With today’s too-big-to-fail financial environment, it can seem like the biggest banks and financial institutions have an unfair advantage over the little guy. Is there a way that a small, nimble investor can gain an edge?
There is. It’s called Tenderlist.
Tenderlist is an investment strategy focused on corporate tender offers and special situations. The strategy is limited in the amount of money that can be put to work at any given time and is, therefore, ideal for accounts of $5,000-$15,000. Risks are typically limited to cancellation of the underlying deals in which we invest. The strategy has thus far exhibited low volatility, and returns have been very strong.
Q: What is a tender offer?
A: A tender offer is a formal offer from a company to purchase its own stock from stockholders.
Q: What is an odd-lot provision?
A: Companies often have a provision in tender offers in which stockholders of fewer than a set number of shares, most often 100, will have all of their shares accepted without the risk of pro-ration.
Q: What other transactions does Tenderlist participate in?
A: Tenderlist will participate in non odd lot tenders when the risks are acceptable. We also participate in going private transactions, including mergers and reverse splits, and others.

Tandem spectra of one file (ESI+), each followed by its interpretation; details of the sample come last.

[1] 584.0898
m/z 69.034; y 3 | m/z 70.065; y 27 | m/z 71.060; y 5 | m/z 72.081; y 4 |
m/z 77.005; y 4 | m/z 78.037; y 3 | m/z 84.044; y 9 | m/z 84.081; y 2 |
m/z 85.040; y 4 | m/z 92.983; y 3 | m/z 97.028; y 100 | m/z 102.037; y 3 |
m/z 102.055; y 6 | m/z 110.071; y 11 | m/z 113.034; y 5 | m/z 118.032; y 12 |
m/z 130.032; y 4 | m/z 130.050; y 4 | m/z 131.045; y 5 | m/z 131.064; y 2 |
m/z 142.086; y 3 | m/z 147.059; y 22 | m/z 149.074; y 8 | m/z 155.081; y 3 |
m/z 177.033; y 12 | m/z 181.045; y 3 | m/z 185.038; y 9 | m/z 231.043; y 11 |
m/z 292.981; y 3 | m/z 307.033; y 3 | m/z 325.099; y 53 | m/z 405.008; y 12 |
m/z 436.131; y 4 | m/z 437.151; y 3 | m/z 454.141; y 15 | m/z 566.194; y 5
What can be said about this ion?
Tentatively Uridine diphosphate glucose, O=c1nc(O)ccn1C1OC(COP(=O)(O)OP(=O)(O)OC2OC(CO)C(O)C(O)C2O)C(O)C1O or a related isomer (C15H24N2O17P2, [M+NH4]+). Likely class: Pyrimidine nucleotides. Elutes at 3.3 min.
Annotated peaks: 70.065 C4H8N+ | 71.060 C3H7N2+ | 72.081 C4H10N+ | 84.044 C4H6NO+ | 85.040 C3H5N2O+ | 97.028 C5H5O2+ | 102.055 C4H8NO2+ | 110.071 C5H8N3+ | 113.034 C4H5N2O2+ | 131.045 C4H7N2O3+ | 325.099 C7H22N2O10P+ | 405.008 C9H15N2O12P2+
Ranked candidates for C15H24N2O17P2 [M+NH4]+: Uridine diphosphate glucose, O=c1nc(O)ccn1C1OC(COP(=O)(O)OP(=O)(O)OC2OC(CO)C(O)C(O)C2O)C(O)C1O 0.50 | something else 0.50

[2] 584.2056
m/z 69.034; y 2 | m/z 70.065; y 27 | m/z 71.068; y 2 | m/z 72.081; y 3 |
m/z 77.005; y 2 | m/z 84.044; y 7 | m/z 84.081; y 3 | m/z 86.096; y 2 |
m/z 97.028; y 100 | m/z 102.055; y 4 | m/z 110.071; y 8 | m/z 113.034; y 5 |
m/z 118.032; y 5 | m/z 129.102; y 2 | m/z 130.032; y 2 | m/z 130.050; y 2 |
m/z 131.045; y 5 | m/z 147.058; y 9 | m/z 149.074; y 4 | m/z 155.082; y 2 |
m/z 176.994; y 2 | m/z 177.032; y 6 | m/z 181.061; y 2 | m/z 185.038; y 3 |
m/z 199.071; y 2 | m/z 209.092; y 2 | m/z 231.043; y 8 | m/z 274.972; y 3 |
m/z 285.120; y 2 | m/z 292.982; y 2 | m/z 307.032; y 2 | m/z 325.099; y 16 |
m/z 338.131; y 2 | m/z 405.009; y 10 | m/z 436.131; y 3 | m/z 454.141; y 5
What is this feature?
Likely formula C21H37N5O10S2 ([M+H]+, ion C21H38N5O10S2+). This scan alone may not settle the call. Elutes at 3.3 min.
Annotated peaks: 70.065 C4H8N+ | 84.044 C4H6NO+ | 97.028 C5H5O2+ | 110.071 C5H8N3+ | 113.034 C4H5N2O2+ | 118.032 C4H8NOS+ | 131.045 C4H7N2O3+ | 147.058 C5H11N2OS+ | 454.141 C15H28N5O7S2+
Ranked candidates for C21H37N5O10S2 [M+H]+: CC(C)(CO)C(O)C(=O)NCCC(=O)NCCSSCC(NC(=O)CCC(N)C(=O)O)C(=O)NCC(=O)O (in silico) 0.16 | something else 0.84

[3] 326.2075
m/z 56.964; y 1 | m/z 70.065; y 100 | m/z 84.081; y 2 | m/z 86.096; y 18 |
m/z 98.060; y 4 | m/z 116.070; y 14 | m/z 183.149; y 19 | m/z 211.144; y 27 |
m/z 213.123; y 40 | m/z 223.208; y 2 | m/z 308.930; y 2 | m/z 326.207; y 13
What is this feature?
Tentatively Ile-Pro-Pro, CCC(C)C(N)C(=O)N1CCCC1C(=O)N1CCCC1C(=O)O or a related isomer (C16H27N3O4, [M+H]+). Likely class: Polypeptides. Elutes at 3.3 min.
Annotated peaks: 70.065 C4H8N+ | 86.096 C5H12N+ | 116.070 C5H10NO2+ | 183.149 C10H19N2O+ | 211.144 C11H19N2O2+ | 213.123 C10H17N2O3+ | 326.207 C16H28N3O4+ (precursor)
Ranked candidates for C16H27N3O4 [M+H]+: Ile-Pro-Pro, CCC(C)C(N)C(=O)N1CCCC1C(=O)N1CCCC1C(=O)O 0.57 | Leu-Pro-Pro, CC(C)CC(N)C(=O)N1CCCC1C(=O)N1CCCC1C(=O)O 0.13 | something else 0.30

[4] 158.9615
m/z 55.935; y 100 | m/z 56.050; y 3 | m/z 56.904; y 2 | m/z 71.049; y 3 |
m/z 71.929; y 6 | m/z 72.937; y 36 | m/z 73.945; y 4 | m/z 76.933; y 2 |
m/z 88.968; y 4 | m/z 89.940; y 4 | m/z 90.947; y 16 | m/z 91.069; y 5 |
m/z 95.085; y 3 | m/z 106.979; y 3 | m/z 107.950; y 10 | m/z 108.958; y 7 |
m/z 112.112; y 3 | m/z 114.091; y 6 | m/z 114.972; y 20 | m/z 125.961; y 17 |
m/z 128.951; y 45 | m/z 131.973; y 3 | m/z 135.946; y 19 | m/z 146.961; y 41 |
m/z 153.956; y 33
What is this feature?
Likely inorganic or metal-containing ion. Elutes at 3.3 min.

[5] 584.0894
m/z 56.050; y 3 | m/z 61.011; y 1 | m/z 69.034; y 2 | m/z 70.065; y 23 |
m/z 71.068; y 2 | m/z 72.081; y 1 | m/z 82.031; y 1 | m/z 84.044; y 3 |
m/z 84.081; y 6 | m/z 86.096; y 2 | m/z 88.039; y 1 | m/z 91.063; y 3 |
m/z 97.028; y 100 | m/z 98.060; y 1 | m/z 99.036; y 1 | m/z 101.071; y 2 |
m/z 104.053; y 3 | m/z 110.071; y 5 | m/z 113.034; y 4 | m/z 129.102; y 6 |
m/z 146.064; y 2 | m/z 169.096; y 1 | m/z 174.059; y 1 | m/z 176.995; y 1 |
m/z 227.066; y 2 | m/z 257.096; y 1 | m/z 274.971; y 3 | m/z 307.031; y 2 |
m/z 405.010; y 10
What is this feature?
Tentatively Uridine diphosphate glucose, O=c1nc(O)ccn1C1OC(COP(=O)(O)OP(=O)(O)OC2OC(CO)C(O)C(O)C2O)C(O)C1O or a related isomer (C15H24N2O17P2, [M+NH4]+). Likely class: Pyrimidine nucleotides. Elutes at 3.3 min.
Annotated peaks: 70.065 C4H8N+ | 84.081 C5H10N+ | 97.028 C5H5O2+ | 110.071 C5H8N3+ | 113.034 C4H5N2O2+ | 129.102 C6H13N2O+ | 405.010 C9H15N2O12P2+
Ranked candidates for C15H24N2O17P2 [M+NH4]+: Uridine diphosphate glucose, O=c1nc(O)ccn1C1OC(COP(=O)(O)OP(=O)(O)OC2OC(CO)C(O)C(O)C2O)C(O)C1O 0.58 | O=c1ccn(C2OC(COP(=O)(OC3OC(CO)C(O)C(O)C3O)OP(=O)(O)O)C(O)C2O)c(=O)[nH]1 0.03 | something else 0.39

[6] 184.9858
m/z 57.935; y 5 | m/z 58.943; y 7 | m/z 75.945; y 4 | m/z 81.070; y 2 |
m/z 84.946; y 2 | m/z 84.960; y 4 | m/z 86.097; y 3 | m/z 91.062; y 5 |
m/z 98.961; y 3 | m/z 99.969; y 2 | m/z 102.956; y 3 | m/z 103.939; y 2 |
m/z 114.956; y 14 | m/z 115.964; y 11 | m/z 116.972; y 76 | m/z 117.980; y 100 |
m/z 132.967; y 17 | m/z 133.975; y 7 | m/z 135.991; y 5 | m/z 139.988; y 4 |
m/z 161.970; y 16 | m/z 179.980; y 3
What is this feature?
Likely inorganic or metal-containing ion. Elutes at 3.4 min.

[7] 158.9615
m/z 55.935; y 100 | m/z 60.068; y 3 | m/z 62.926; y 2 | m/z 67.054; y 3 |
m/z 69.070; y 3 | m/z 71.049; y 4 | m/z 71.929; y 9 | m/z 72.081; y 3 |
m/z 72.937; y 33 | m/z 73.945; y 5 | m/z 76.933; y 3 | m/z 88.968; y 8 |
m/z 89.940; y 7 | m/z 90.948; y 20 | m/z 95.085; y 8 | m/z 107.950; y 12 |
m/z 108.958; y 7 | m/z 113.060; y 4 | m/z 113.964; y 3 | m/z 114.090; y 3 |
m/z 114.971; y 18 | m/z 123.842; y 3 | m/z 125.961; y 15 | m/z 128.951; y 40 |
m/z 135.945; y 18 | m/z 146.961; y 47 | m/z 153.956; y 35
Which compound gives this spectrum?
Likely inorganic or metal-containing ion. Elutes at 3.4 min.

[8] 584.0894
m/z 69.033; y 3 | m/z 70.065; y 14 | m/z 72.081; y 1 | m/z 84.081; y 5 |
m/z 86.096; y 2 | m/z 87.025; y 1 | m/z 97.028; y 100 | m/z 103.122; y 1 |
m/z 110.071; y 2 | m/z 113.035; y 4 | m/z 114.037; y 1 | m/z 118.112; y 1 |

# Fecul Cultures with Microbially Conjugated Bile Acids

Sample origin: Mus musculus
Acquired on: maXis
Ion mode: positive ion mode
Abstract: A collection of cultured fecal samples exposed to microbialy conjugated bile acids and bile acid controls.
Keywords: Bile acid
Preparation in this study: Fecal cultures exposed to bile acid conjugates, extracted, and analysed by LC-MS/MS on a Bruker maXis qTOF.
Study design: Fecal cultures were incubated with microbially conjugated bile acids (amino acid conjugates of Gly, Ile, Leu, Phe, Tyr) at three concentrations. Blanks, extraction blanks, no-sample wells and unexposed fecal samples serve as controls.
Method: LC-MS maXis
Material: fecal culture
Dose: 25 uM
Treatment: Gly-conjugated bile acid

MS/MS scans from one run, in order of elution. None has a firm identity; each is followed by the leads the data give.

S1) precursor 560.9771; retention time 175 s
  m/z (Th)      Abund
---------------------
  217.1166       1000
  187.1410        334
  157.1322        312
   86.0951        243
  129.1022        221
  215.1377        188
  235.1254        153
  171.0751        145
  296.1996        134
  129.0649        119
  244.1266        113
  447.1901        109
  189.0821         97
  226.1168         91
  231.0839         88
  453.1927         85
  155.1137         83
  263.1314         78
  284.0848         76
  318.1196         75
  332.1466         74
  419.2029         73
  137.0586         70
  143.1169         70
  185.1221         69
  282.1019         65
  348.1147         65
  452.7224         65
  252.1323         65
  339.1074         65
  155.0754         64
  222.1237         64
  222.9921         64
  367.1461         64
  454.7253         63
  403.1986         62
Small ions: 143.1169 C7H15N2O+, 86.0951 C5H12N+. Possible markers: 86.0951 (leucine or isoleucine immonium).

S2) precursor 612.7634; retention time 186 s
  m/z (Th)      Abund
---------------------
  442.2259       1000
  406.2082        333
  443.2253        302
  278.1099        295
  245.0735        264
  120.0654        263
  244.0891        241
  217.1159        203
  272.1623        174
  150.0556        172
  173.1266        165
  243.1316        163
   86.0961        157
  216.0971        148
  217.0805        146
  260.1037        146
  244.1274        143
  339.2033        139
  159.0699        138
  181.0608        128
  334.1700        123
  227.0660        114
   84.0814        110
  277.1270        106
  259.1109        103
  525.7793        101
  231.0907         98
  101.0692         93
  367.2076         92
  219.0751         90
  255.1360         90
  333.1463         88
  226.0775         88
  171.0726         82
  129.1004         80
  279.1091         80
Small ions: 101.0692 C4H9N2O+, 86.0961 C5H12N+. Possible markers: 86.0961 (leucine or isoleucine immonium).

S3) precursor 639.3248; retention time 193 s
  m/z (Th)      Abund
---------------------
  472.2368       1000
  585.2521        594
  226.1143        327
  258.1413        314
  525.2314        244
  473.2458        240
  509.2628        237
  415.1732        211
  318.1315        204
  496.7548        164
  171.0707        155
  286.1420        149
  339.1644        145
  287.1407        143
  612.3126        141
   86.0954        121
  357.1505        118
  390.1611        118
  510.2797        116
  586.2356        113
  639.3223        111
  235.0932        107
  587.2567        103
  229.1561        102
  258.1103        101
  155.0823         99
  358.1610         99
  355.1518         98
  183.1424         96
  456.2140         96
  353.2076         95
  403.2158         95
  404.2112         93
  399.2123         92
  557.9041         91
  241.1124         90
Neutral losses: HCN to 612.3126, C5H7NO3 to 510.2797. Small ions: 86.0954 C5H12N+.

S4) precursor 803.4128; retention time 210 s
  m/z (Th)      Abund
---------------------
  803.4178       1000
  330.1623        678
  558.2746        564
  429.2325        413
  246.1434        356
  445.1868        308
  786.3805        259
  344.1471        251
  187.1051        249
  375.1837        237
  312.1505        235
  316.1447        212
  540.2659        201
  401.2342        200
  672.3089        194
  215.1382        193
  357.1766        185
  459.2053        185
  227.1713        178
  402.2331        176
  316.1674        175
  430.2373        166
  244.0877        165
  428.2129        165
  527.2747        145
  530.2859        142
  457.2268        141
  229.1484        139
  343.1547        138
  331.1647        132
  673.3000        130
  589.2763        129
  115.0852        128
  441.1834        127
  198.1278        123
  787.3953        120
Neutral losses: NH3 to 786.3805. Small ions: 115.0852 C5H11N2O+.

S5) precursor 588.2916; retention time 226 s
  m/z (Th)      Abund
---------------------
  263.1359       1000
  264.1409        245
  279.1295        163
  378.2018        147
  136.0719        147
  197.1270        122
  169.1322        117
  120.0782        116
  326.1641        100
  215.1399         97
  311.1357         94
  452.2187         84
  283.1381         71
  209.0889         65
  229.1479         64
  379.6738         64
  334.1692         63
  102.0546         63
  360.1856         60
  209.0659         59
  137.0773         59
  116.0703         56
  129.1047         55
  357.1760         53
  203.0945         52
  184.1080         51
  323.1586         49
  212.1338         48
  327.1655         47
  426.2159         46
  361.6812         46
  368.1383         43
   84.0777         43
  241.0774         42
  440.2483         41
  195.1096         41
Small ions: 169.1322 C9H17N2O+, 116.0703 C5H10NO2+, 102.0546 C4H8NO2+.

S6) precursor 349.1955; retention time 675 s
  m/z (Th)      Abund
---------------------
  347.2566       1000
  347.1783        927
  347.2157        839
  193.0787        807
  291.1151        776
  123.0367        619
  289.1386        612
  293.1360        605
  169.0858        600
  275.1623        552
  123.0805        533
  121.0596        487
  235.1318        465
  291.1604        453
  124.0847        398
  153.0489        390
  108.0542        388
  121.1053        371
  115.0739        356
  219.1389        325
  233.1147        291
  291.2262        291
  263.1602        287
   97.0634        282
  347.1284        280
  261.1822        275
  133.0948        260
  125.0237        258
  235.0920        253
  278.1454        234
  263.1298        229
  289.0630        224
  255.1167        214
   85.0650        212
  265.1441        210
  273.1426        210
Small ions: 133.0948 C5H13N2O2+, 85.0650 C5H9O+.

Q: Why is the amount that can be put in Tenderlist only $5,000-15,000?
A: We earn fixed sums on most of our deals, so those fixed sums have a large benefit to a small account. However, as the account gets larger, the percentage returns can be expected to decline. As an example, a $100 gain on a $5,000 account is a 2% gain, whereas a $100 gain on a $20,000 account is only a 0.5% gain.
Q: What do you recommend for accounts that grow beyond $15,000?
A: At present, we will selectively allocate surplus amounts into special situations such as liquidations, where we think the outcome is highly asymmetric.